Thursday 9 April 2020

Hazel Mooney – Protecting forests, improving wellbeing and mitigating
climate change

Hazel Mooney - Science and Communications Officer

Hazel Mooney (MSc Climate Change and Environmental Policy 2019) communicates research on forests and climate change to inform sustainability policies for businesses and local authorities in the UK.

Her work has strong links to UN Sustainable Development Goal 13: to take urgent action to combat climate change and its impacts. She told us more about how her work is helping to make a difference.

How did you get involved in the work you’re doing now?

I am currently working at the University of Leeds for our charitable partner, the United Bank of Carbon (UBoC). I first got involved with UBoC during a summer internship through the University of Leeds Q-Steps placement scheme, which gave me the opportunity to carry out 5 weeks of research with Dr Cat Scott and her team. After graduation, I was lucky enough to be invited to join them permanently in the position of science and communications officer.

How did Leeds help you to get where you are today?

I wouldn’t be where I am today without the University’s Q-Steps research placement scheme. The project I carried out with the UBoC team during my internship inspired much of the research I undertook for my final year dissertation. By maintaining a strong relationship with the project team after the placement, I was able to get involved in further projects and contribute to research with UBoC. I wouldn’t have had these opportunities without the University.
I still remember one particularly inspiring lecture during my first year, which sparked my interest in forests. The lecturer, Dr Cat Scott, helped me to explore this topic further, sharing her invaluable experience and expertise throughout my final year project. I’m very grateful for the support from Dr Scott and all of the researchers at Leeds - it’s these strong relationships that helped me to access such a wonderful employment opportunity.

Hazel Mooney - Science and Communications Officer

How is your role linked to sustainability?

At UBoC, a key aim of our work is to promote the benefits of trees for people and the planet. We know that trees are not only fantastic for locking up carbon and helping to prevent climate change, but they’re also great for improving air quality, alleviating the risk of flooding, providing cultural and health benefits to people, and so much more!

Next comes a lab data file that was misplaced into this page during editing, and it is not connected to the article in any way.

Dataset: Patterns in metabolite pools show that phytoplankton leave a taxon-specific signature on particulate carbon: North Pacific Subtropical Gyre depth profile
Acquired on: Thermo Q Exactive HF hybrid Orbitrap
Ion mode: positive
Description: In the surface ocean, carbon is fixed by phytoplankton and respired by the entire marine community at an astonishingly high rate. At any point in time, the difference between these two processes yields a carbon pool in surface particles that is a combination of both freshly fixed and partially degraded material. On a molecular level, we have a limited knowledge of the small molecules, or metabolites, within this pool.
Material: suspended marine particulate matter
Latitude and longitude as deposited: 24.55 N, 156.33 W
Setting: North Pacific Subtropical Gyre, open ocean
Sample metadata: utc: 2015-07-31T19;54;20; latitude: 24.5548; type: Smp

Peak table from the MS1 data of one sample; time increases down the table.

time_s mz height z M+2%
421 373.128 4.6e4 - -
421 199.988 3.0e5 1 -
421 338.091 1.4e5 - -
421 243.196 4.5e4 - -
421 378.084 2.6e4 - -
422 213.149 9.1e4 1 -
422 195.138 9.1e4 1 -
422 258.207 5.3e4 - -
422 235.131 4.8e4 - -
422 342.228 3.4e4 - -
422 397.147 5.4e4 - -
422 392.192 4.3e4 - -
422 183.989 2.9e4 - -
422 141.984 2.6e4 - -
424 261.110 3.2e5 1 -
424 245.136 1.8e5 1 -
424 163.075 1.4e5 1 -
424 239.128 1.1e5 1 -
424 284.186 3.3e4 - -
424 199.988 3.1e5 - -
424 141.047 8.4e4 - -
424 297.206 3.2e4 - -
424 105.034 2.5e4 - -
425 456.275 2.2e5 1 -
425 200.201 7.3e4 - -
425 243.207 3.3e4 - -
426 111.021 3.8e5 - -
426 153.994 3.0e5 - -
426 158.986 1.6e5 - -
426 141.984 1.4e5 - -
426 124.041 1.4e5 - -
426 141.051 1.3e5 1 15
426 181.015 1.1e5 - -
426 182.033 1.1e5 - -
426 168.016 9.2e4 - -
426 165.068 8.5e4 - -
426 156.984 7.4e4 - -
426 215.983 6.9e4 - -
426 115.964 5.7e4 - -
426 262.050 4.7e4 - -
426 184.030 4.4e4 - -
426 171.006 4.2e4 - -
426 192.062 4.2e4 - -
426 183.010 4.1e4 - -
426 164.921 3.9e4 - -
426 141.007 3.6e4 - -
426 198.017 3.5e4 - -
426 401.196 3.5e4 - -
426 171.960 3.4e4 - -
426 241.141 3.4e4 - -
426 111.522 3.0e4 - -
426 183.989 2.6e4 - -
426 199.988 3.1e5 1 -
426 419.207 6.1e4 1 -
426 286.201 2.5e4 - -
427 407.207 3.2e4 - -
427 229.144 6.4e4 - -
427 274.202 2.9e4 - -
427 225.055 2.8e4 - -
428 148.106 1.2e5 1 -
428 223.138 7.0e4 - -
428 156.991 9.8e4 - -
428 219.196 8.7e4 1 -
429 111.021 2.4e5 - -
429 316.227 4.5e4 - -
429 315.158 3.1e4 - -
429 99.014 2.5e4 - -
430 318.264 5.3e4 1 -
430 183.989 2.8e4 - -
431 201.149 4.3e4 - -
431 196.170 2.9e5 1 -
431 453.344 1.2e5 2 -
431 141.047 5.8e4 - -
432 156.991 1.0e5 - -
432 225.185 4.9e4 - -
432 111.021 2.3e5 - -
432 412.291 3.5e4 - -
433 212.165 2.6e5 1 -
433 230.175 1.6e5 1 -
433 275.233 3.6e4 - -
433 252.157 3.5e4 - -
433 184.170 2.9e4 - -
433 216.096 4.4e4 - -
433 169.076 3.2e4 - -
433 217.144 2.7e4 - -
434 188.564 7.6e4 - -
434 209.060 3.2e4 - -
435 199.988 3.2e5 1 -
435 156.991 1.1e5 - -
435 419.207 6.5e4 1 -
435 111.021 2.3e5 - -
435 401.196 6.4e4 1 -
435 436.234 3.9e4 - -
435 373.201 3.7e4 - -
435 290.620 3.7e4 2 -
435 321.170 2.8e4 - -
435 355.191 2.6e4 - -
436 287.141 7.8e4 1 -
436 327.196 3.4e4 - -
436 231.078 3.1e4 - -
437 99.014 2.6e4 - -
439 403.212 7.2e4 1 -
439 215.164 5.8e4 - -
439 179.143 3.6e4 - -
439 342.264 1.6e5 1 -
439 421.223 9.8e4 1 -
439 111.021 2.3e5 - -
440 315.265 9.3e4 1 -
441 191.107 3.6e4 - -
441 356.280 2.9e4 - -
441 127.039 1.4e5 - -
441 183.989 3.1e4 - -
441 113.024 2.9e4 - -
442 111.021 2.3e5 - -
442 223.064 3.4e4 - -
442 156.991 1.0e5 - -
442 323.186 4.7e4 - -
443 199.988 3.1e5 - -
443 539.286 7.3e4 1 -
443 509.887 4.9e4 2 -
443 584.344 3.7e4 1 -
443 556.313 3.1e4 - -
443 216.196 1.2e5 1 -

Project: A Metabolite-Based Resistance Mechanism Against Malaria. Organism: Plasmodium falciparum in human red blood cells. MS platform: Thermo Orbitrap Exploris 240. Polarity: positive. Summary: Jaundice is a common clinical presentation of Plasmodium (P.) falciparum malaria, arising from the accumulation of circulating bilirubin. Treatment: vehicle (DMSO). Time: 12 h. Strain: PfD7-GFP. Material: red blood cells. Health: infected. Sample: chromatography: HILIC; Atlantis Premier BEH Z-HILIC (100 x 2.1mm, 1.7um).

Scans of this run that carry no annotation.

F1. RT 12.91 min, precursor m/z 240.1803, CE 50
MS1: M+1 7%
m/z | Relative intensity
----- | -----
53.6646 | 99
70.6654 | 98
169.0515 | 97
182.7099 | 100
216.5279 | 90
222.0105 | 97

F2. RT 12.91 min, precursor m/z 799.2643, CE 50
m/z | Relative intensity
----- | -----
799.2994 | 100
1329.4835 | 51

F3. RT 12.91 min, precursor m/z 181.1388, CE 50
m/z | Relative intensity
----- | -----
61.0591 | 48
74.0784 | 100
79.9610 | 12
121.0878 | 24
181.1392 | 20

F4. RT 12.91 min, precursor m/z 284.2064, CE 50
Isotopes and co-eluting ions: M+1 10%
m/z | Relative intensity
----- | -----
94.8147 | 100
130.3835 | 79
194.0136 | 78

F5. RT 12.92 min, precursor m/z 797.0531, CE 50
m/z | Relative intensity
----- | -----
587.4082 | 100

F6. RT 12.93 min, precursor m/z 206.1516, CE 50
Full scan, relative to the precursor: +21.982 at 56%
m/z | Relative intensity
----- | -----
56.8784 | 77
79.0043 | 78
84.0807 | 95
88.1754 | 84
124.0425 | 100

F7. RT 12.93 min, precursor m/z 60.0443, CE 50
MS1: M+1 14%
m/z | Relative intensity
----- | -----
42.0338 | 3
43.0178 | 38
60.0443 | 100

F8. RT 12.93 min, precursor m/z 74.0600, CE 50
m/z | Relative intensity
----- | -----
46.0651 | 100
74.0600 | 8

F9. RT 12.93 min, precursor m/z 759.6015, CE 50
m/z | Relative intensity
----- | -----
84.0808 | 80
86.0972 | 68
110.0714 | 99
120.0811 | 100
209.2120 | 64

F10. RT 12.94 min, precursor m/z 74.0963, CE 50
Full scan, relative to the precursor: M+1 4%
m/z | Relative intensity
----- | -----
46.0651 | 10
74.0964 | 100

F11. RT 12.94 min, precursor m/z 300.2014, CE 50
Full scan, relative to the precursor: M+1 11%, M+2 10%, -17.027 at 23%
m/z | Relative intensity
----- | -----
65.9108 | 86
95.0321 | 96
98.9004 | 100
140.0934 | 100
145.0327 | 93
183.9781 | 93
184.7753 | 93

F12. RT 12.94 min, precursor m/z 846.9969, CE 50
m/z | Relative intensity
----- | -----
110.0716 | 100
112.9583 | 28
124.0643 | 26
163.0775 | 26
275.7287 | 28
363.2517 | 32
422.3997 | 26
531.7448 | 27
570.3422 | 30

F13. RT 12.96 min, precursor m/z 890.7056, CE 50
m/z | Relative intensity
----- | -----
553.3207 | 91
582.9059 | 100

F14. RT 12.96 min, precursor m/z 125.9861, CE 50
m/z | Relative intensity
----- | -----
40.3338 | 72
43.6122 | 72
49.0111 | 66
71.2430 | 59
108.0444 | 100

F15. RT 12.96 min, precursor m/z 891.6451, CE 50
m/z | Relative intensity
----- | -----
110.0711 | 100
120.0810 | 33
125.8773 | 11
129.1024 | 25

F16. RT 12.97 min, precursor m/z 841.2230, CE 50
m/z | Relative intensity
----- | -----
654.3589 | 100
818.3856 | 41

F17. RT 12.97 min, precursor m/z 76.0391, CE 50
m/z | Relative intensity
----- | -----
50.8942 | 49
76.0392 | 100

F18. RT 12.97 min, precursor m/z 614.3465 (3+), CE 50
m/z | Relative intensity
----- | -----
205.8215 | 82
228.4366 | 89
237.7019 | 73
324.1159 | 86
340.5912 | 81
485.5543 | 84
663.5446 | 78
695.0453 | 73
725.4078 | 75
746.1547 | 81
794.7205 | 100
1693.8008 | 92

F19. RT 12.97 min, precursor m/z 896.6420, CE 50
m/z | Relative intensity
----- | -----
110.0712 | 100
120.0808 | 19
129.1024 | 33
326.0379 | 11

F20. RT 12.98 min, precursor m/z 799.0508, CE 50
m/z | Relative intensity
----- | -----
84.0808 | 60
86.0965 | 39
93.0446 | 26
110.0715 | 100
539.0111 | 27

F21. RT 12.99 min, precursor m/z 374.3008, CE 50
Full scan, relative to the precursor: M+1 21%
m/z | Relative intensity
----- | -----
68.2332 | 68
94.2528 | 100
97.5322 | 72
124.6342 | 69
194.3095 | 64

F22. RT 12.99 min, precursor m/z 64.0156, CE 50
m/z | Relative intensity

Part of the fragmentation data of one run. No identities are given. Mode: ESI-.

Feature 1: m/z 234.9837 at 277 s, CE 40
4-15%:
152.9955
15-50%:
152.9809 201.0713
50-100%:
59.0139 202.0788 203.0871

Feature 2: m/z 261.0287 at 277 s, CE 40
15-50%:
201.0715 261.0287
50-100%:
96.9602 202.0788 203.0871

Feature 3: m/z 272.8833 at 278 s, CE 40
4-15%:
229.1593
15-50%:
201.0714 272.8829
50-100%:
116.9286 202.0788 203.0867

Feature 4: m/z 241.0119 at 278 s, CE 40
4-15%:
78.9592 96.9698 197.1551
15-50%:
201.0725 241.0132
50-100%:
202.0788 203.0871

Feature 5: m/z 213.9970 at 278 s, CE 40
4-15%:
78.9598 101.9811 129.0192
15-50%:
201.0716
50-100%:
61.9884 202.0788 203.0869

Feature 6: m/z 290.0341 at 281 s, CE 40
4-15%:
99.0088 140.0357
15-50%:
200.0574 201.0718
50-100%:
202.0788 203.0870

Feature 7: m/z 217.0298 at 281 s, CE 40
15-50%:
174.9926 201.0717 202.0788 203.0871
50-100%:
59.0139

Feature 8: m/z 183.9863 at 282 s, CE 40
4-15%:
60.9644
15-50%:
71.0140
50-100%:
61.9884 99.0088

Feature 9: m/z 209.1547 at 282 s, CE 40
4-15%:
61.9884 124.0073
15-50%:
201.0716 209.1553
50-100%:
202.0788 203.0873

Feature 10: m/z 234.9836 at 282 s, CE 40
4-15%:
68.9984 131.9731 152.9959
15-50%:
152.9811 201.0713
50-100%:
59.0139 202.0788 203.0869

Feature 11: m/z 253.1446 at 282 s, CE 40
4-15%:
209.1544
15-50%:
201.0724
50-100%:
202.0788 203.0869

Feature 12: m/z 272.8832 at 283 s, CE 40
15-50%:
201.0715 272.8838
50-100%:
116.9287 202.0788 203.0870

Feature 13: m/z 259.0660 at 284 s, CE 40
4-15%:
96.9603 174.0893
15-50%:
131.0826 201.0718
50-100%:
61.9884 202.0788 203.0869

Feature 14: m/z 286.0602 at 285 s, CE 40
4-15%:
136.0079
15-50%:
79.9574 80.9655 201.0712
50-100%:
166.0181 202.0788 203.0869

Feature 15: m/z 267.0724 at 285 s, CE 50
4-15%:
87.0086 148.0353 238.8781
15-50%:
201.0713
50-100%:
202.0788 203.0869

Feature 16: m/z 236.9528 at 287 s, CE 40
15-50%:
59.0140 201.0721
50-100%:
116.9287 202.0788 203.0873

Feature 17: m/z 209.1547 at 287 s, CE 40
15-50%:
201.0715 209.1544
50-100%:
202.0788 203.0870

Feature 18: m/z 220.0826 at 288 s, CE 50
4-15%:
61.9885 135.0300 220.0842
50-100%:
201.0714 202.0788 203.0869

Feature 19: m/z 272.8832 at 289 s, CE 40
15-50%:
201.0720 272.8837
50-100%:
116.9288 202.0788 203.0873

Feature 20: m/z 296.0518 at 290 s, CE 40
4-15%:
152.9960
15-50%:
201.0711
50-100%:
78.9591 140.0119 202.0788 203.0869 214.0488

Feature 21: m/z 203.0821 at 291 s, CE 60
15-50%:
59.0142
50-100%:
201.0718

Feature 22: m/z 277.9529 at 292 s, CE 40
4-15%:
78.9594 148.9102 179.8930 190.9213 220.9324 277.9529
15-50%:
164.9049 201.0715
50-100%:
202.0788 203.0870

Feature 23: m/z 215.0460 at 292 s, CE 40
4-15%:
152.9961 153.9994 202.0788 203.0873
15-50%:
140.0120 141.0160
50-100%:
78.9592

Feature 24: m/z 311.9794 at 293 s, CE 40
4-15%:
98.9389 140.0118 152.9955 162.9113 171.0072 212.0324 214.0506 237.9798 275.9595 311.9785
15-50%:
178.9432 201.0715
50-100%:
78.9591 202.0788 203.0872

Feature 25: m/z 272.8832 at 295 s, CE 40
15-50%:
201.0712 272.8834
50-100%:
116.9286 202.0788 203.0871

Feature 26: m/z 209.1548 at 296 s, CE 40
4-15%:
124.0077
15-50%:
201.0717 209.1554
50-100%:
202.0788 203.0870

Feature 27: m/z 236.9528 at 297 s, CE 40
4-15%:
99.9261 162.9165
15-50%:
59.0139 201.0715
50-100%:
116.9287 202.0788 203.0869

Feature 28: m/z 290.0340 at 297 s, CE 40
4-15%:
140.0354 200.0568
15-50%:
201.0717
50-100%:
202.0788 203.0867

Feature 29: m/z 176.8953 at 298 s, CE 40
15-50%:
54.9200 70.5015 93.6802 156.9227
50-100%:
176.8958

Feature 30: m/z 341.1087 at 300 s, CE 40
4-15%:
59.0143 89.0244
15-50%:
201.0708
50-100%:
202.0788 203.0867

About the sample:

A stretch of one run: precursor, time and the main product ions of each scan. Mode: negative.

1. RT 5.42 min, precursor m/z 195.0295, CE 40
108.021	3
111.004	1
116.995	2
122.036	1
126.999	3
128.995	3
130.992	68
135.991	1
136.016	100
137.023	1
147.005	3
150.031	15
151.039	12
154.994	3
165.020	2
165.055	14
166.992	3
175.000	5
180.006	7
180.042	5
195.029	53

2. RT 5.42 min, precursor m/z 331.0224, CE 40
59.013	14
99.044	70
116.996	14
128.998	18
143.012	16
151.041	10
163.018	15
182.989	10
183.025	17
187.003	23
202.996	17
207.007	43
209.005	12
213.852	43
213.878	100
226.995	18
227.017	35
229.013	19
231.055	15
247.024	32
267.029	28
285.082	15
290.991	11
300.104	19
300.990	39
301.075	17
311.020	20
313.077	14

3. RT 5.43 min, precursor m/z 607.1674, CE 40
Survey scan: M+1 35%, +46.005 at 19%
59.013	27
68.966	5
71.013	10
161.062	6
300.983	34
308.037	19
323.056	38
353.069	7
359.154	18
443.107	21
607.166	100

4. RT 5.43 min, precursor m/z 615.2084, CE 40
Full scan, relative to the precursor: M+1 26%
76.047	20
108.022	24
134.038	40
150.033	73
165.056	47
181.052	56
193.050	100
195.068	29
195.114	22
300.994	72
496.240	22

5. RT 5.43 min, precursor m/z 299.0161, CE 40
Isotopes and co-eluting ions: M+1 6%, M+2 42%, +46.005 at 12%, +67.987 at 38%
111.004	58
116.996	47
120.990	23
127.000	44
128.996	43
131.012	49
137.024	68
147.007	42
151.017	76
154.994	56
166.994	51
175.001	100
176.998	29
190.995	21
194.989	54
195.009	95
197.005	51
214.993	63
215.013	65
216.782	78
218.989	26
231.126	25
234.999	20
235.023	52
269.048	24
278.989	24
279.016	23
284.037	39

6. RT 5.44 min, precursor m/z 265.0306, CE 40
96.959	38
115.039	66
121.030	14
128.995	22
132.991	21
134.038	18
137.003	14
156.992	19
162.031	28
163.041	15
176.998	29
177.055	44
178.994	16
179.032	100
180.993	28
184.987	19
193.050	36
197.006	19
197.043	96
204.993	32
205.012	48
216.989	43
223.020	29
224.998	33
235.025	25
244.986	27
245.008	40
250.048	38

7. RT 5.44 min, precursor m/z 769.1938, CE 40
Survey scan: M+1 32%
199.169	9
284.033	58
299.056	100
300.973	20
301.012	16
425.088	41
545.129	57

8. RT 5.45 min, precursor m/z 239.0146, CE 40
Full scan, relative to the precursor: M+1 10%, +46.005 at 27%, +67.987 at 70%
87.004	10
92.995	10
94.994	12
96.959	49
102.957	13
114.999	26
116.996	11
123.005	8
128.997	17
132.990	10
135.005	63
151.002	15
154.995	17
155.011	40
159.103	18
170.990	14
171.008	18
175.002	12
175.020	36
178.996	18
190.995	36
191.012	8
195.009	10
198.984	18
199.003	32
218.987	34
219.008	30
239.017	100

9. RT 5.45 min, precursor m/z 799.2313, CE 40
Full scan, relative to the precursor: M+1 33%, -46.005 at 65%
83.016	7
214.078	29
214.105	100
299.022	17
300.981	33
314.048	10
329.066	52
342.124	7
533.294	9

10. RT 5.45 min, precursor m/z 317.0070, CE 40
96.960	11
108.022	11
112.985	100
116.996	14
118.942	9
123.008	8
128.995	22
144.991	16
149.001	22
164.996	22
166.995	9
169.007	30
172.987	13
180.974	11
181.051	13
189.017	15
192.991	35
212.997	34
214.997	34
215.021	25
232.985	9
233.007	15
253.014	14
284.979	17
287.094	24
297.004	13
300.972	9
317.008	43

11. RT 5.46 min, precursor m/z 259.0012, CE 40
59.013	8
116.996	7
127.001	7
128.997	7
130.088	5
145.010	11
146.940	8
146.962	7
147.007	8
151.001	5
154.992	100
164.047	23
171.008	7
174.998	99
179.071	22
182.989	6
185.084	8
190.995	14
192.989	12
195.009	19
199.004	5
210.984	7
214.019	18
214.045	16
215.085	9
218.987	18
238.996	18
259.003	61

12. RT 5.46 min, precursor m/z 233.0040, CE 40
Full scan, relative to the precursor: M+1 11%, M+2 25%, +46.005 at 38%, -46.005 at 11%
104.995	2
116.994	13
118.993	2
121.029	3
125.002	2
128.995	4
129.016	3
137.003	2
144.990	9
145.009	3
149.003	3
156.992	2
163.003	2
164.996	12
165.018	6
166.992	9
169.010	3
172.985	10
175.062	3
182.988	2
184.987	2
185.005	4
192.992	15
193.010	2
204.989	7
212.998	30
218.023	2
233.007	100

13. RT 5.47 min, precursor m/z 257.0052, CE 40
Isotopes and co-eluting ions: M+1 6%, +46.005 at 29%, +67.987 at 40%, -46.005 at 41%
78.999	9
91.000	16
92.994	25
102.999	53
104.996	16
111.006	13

As science and communications officer, I translate science into action. I communicate our research on forestry and climate change to local authorities, businesses and other partners. This is with a particular focus on climate change, protection of forests and biodiversity. By communicating our research effectively, I am able to help businesses and local authorities shape their sustainability strategies.
Although primarily focussed on climate action, the research we carry out at UBoC actually aligns strongly with several other UN Sustainable Development Goals, too. Our research into ecosystem services looks at how trees can support human health and wellbeing, which ties into goal 3 (good health and wellbeing). Our work on urban trees also aligns with goal 11 (sustainable cities and communities), as we help cities build resilience to climate change through tree planting and management.

“Sustainability is vital for the future of our planet and global population.”

Hazel Mooney (MSC Climate Change and Environmental Policy 2019)
Science and Communications Officer, United Bank of Carbon and the University of Leeds

What does sustainability mean to you?

To me, sustainability means meeting the needs of the global population, whilst ensuring equitable resource availability and environmental conditions, both today and in the future. It is about striking a safe and healthy balance between economy, society and the environment. For me it is incredibly important that future generations are able to live in a world that is environmentally just and fair. That’s why I want to work really hard to contribute as much as I can to the field of climate science and environmental protection.

Why is it important?

Sustainability is vital for the future of our planet and global population. By striving to achieve a sustainable economy and society we will be best placed to maintain our natural environment, which is essential to human existence. Sustainability should drive innovation in a way that does not compromise the ability of future generations to meet their own needs – it is essential for intergenerational equity.

What sort of actions do you think individuals need to take in the next five years to create a sustainable future?

In the next five years, I would really like to see individuals responding to the climate change crisis with ambition and drive, in order to guarantee a better future for both people and planet. I hope that individuals will be able to make stronger commitments to becoming more sustainable. It would be fantastic if we saw an even bigger momentum shift toward supporting businesses, charities and others who are working really hard to promote and deliver sustainability. It is important that we also recognise the role of national and international organisations in helping to drive change.

In 2019, UN updates outlined that climate change is occurring at a much faster rate than anticipated, meaning that accelerated action and more ambitious plans will be required to tackle it. The work of Hazel and the rest of the team, sharing their research on climate change, is vital in inspiring change and helping organisations to reduce their impact.